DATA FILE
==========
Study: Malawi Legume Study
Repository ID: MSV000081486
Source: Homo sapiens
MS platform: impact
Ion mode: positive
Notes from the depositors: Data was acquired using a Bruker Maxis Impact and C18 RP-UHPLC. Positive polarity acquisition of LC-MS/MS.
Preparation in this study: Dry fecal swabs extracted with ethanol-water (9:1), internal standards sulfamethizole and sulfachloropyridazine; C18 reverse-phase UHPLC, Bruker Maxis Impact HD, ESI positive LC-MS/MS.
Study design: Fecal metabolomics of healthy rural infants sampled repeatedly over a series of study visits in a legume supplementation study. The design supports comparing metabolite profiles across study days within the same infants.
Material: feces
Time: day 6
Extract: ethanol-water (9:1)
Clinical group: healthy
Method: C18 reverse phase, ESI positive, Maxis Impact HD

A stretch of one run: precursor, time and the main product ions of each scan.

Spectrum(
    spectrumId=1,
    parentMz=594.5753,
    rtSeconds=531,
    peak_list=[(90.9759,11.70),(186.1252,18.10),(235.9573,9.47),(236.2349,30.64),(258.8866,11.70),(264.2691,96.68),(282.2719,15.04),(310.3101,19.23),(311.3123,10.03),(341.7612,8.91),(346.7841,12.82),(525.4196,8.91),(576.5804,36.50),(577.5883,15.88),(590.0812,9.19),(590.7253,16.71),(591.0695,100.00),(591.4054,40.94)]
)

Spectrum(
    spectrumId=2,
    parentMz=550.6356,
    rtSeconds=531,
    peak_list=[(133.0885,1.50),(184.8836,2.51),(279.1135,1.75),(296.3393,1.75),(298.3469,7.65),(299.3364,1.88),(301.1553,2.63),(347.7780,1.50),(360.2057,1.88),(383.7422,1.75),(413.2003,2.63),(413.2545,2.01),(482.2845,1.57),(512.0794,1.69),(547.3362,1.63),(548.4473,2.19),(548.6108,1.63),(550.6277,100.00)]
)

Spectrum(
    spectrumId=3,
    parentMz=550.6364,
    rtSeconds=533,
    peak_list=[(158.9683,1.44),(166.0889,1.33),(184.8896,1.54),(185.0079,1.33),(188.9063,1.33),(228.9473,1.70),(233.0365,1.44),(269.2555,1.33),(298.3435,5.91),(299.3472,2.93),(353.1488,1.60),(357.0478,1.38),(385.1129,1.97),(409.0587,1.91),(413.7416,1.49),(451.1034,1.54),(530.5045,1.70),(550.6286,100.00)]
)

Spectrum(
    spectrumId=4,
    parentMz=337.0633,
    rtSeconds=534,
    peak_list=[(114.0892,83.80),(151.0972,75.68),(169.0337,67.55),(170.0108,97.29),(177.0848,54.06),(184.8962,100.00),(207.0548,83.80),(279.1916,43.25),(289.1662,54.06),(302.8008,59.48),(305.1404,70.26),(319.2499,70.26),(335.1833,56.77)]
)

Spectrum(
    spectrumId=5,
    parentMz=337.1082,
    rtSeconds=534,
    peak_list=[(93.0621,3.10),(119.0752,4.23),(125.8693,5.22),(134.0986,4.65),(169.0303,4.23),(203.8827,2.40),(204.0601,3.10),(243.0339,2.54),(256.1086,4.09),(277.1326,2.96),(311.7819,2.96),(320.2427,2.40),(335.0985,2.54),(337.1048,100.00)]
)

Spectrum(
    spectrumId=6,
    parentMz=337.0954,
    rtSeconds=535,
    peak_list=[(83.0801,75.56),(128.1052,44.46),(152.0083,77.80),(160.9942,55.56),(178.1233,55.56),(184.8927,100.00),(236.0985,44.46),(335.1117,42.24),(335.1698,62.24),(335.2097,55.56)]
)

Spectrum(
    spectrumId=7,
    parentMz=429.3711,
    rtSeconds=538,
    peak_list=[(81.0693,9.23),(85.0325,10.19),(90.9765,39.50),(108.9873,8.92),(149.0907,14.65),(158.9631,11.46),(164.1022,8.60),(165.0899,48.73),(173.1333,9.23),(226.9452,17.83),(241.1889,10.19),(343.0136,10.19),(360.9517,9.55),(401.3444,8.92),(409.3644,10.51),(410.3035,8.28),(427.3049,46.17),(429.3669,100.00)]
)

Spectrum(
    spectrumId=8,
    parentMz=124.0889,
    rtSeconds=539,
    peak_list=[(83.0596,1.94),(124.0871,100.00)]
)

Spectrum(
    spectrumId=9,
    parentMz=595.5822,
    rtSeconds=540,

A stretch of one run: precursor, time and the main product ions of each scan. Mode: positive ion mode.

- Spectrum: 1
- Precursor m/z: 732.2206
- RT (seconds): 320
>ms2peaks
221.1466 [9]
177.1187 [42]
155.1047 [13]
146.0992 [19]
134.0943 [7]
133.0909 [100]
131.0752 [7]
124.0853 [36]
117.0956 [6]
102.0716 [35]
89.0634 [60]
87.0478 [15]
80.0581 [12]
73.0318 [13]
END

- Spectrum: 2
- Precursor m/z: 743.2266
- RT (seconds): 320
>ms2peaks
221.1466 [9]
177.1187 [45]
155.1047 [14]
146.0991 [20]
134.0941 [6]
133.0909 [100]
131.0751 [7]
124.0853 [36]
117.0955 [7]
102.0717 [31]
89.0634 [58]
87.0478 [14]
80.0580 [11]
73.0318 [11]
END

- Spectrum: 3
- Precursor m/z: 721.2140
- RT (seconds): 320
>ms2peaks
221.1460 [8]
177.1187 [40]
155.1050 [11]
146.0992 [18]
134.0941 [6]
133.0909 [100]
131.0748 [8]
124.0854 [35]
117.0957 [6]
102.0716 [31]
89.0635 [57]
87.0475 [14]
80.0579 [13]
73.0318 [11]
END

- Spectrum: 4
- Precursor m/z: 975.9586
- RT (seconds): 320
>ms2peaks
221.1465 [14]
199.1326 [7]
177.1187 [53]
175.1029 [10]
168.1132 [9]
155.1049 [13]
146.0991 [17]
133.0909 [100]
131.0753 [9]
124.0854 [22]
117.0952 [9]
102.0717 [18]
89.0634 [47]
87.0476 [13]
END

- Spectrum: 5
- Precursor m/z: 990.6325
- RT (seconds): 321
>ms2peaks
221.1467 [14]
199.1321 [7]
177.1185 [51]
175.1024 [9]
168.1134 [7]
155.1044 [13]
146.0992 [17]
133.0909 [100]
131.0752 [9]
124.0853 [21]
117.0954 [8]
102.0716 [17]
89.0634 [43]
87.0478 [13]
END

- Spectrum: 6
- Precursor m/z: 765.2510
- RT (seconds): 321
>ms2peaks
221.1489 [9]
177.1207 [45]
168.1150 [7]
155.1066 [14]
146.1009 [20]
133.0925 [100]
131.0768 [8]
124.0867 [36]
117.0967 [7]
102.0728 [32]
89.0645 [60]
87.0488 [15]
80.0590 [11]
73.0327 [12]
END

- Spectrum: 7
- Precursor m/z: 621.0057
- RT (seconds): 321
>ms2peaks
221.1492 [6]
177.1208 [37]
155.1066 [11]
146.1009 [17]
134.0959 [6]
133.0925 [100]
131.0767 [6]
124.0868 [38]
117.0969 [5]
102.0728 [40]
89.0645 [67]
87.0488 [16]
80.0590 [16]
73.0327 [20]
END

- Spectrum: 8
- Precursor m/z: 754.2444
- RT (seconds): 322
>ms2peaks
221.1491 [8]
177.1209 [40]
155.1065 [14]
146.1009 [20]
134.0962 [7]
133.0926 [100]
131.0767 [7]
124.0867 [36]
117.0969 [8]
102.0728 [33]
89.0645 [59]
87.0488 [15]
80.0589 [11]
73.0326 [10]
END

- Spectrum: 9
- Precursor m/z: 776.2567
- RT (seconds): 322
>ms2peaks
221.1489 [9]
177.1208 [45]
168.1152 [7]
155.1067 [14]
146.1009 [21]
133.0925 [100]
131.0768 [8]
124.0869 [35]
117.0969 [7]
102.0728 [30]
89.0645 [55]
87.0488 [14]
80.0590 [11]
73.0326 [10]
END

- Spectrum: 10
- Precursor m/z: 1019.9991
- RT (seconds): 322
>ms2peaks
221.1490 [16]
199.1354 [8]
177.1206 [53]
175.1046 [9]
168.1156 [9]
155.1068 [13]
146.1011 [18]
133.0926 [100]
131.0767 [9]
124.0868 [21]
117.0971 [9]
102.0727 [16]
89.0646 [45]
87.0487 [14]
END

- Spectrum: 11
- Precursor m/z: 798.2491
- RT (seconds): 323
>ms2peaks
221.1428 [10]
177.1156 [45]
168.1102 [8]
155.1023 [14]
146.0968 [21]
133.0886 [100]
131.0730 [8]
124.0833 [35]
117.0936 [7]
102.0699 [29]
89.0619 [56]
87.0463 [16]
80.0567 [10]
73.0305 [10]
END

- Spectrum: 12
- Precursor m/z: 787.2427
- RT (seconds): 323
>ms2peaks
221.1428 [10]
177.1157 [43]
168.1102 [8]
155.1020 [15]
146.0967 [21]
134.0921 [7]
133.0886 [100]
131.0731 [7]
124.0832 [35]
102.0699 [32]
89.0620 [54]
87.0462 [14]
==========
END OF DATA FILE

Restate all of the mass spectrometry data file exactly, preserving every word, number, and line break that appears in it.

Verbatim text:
Study: Malawi Legume Study
Repository ID: MSV000081486
Source: Homo sapiens
MS platform: impact
Ion mode: positive
Notes from the depositors: Data was acquired using a Bruker Maxis Impact and C18 RP-UHPLC. Positive polarity acquisition of LC-MS/MS.
Preparation in this study: Dry fecal swabs extracted with ethanol-water (9:1), internal standards sulfamethizole and sulfachloropyridazine; C18 reverse-phase UHPLC, Bruker Maxis Impact HD, ESI positive LC-MS/MS.
Study design: Fecal metabolomics of healthy rural infants sampled repeatedly over a series of study visits in a legume supplementation study. The design supports comparing metabolite profiles across study days within the same infants.
Material: feces
Time: day 6
Extract: ethanol-water (9:1)
Clinical group: healthy
Method: C18 reverse phase, ESI positive, Maxis Impact HD

A stretch of one run: precursor, time and the main product ions of each scan.

Spectrum(
    spectrumId=1,
    parentMz=594.5753,
    rtSeconds=531,
    peak_list=[(90.9759,11.70),(186.1252,18.10),(235.9573,9.47),(236.2349,30.64),(258.8866,11.70),(264.2691,96.68),(282.2719,15.04),(310.3101,19.23),(311.3123,10.03),(341.7612,8.91),(346.7841,12.82),(525.4196,8.91),(576.5804,36.50),(577.5883,15.88),(590.0812,9.19),(590.7253,16.71),(591.0695,100.00),(591.4054,40.94)]
)

Spectrum(
    spectrumId=2,
    parentMz=550.6356,
    rtSeconds=531,
    peak_list=[(133.0885,1.50),(184.8836,2.51),(279.1135,1.75),(296.3393,1.75),(298.3469,7.65),(299.3364,1.88),(301.1553,2.63),(347.7780,1.50),(360.2057,1.88),(383.7422,1.75),(413.2003,2.63),(413.2545,2.01),(482.2845,1.57),(512.0794,1.69),(547.3362,1.63),(548.4473,2.19),(548.6108,1.63),(550.6277,100.00)]
)

Spectrum(
    spectrumId=3,
    parentMz=550.6364,
    rtSeconds=533,
    peak_list=[(158.9683,1.44),(166.0889,1.33),(184.8896,1.54),(185.0079,1.33),(188.9063,1.33),(228.9473,1.70),(233.0365,1.44),(269.2555,1.33),(298.3435,5.91),(299.3472,2.93),(353.1488,1.60),(357.0478,1.38),(385.1129,1.97),(409.0587,1.91),(413.7416,1.49),(451.1034,1.54),(530.5045,1.70),(550.6286,100.00)]
)

Spectrum(
    spectrumId=4,
    parentMz=337.0633,
    rtSeconds=534,
    peak_list=[(114.0892,83.80),(151.0972,75.68),(169.0337,67.55),(170.0108,97.29),(177.0848,54.06),(184.8962,100.00),(207.0548,83.80),(279.1916,43.25),(289.1662,54.06),(302.8008,59.48),(305.1404,70.26),(319.2499,70.26),(335.1833,56.77)]
)

Spectrum(
    spectrumId=5,
    parentMz=337.1082,
    rtSeconds=534,
    peak_list=[(93.0621,3.10),(119.0752,4.23),(125.8693,5.22),(134.0986,4.65),(169.0303,4.23),(203.8827,2.40),(204.0601,3.10),(243.0339,2.54),(256.1086,4.09),(277.1326,2.96),(311.7819,2.96),(320.2427,2.40),(335.0985,2.54),(337.1048,100.00)]
)

Spectrum(
    spectrumId=6,
    parentMz=337.0954,
    rtSeconds=535,
    peak_list=[(83.0801,75.56),(128.1052,44.46),(152.0083,77.80),(160.9942,55.56),(178.1233,55.56),(184.8927,100.00),(236.0985,44.46),(335.1117,42.24),(335.1698,62.24),(335.2097,55.56)]
)

Spectrum(
    spectrumId=7,
    parentMz=429.3711,
    rtSeconds=538,
    peak_list=[(81.0693,9.23),(85.0325,10.19),(90.9765,39.50),(108.9873,8.92),(149.0907,14.65),(158.9631,11.46),(164.1022,8.60),(165.0899,48.73),(173.1333,9.23),(226.9452,17.83),(241.1889,10.19),(343.0136,10.19),(360.9517,9.55),(401.3444,8.92),(409.3644,10.51),(410.3035,8.28),(427.3049,46.17),(429.3669,100.00)]
)

Spectrum(
    spectrumId=8,
    parentMz=124.0889,
    rtSeconds=539,
    peak_list=[(83.0596,1.94),(124.0871,100.00)]
)

Spectrum(
    spectrumId=9,
    parentMz=595.5822,
    rtSeconds=540,

A stretch of one run: precursor, time and the main product ions of each scan. Mode: positive ion mode.

- Spectrum: 1
- Precursor m/z: 732.2206
- RT (seconds): 320
>ms2peaks
221.1466 [9]
177.1187 [42]
155.1047 [13]
146.0992 [19]
134.0943 [7]
133.0909 [100]
131.0752 [7]
124.0853 [36]
117.0956 [6]
102.0716 [35]
89.0634 [60]
87.0478 [15]
80.0581 [12]
73.0318 [13]
END

- Spectrum: 2
- Precursor m/z: 743.2266
- RT (seconds): 320
>ms2peaks
221.1466 [9]
177.1187 [45]
155.1047 [14]
146.0991 [20]
134.0941 [6]
133.0909 [100]
131.0751 [7]
124.0853 [36]
117.0955 [7]
102.0717 [31]
89.0634 [58]
87.0478 [14]
80.0580 [11]
73.0318 [11]
END

- Spectrum: 3
- Precursor m/z: 721.2140
- RT (seconds): 320
>ms2peaks
221.1460 [8]
177.1187 [40]
155.1050 [11]
146.0992 [18]
134.0941 [6]
133.0909 [100]
131.0748 [8]
124.0854 [35]
117.0957 [6]
102.0716 [31]
89.0635 [57]
87.0475 [14]
80.0579 [13]
73.0318 [11]
END

- Spectrum: 4
- Precursor m/z: 975.9586
- RT (seconds): 320
>ms2peaks
221.1465 [14]
199.1326 [7]
177.1187 [53]
175.1029 [10]
168.1132 [9]
155.1049 [13]
146.0991 [17]
133.0909 [100]
131.0753 [9]
124.0854 [22]
117.0952 [9]
102.0717 [18]
89.0634 [47]
87.0476 [13]
END

- Spectrum: 5
- Precursor m/z: 990.6325
- RT (seconds): 321
>ms2peaks
221.1467 [14]
199.1321 [7]
177.1185 [51]
175.1024 [9]
168.1134 [7]
155.1044 [13]
146.0992 [17]
133.0909 [100]
131.0752 [9]
124.0853 [21]
117.0954 [8]
102.0716 [17]
89.0634 [43]
87.0478 [13]
END

- Spectrum: 6
- Precursor m/z: 765.2510
- RT (seconds): 321
>ms2peaks
221.1489 [9]
177.1207 [45]
168.1150 [7]
155.1066 [14]
146.1009 [20]
133.0925 [100]
131.0768 [8]
124.0867 [36]
117.0967 [7]
102.0728 [32]
89.0645 [60]
87.0488 [15]
80.0590 [11]
73.0327 [12]
END

- Spectrum: 7
- Precursor m/z: 621.0057
- RT (seconds): 321
>ms2peaks
221.1492 [6]
177.1208 [37]
155.1066 [11]
146.1009 [17]
134.0959 [6]
133.0925 [100]
131.0767 [6]
124.0868 [38]
117.0969 [5]
102.0728 [40]
89.0645 [67]
87.0488 [16]
80.0590 [16]
73.0327 [20]
END

- Spectrum: 8
- Precursor m/z: 754.2444
- RT (seconds): 322
>ms2peaks
221.1491 [8]
177.1209 [40]
155.1065 [14]
146.1009 [20]
134.0962 [7]
133.0926 [100]
131.0767 [7]
124.0867 [36]
117.0969 [8]
102.0728 [33]
89.0645 [59]
87.0488 [15]
80.0589 [11]
73.0326 [10]
END

- Spectrum: 9
- Precursor m/z: 776.2567
- RT (seconds): 322
>ms2peaks
221.1489 [9]
177.1208 [45]
168.1152 [7]
155.1067 [14]
146.1009 [21]
133.0925 [100]
131.0768 [8]
124.0869 [35]
117.0969 [7]
102.0728 [30]
89.0645 [55]
87.0488 [14]
80.0590 [11]
73.0326 [10]
END

- Spectrum: 10
- Precursor m/z: 1019.9991
- RT (seconds): 322
>ms2peaks
221.1490 [16]
199.1354 [8]
177.1206 [53]
175.1046 [9]
168.1156 [9]
155.1068 [13]
146.1011 [18]
133.0926 [100]
131.0767 [9]
124.0868 [21]
117.0971 [9]
102.0727 [16]
89.0646 [45]
87.0487 [14]
END

- Spectrum: 11
- Precursor m/z: 798.2491
- RT (seconds): 323
>ms2peaks
221.1428 [10]
177.1156 [45]
168.1102 [8]
155.1023 [14]
146.0968 [21]
133.0886 [100]
131.0730 [8]
124.0833 [35]
117.0936 [7]
102.0699 [29]
89.0619 [56]
87.0463 [16]
80.0567 [10]
73.0305 [10]
END

- Spectrum: 12
- Precursor m/z: 787.2427
- RT (seconds): 323
>ms2peaks
221.1428 [10]
177.1157 [43]
168.1102 [8]
155.1020 [15]
146.0967 [21]
134.0921 [7]
133.0886 [100]
131.0731 [7]
124.0832 [35]
102.0699 [32]
89.0620 [54]
87.0462 [14]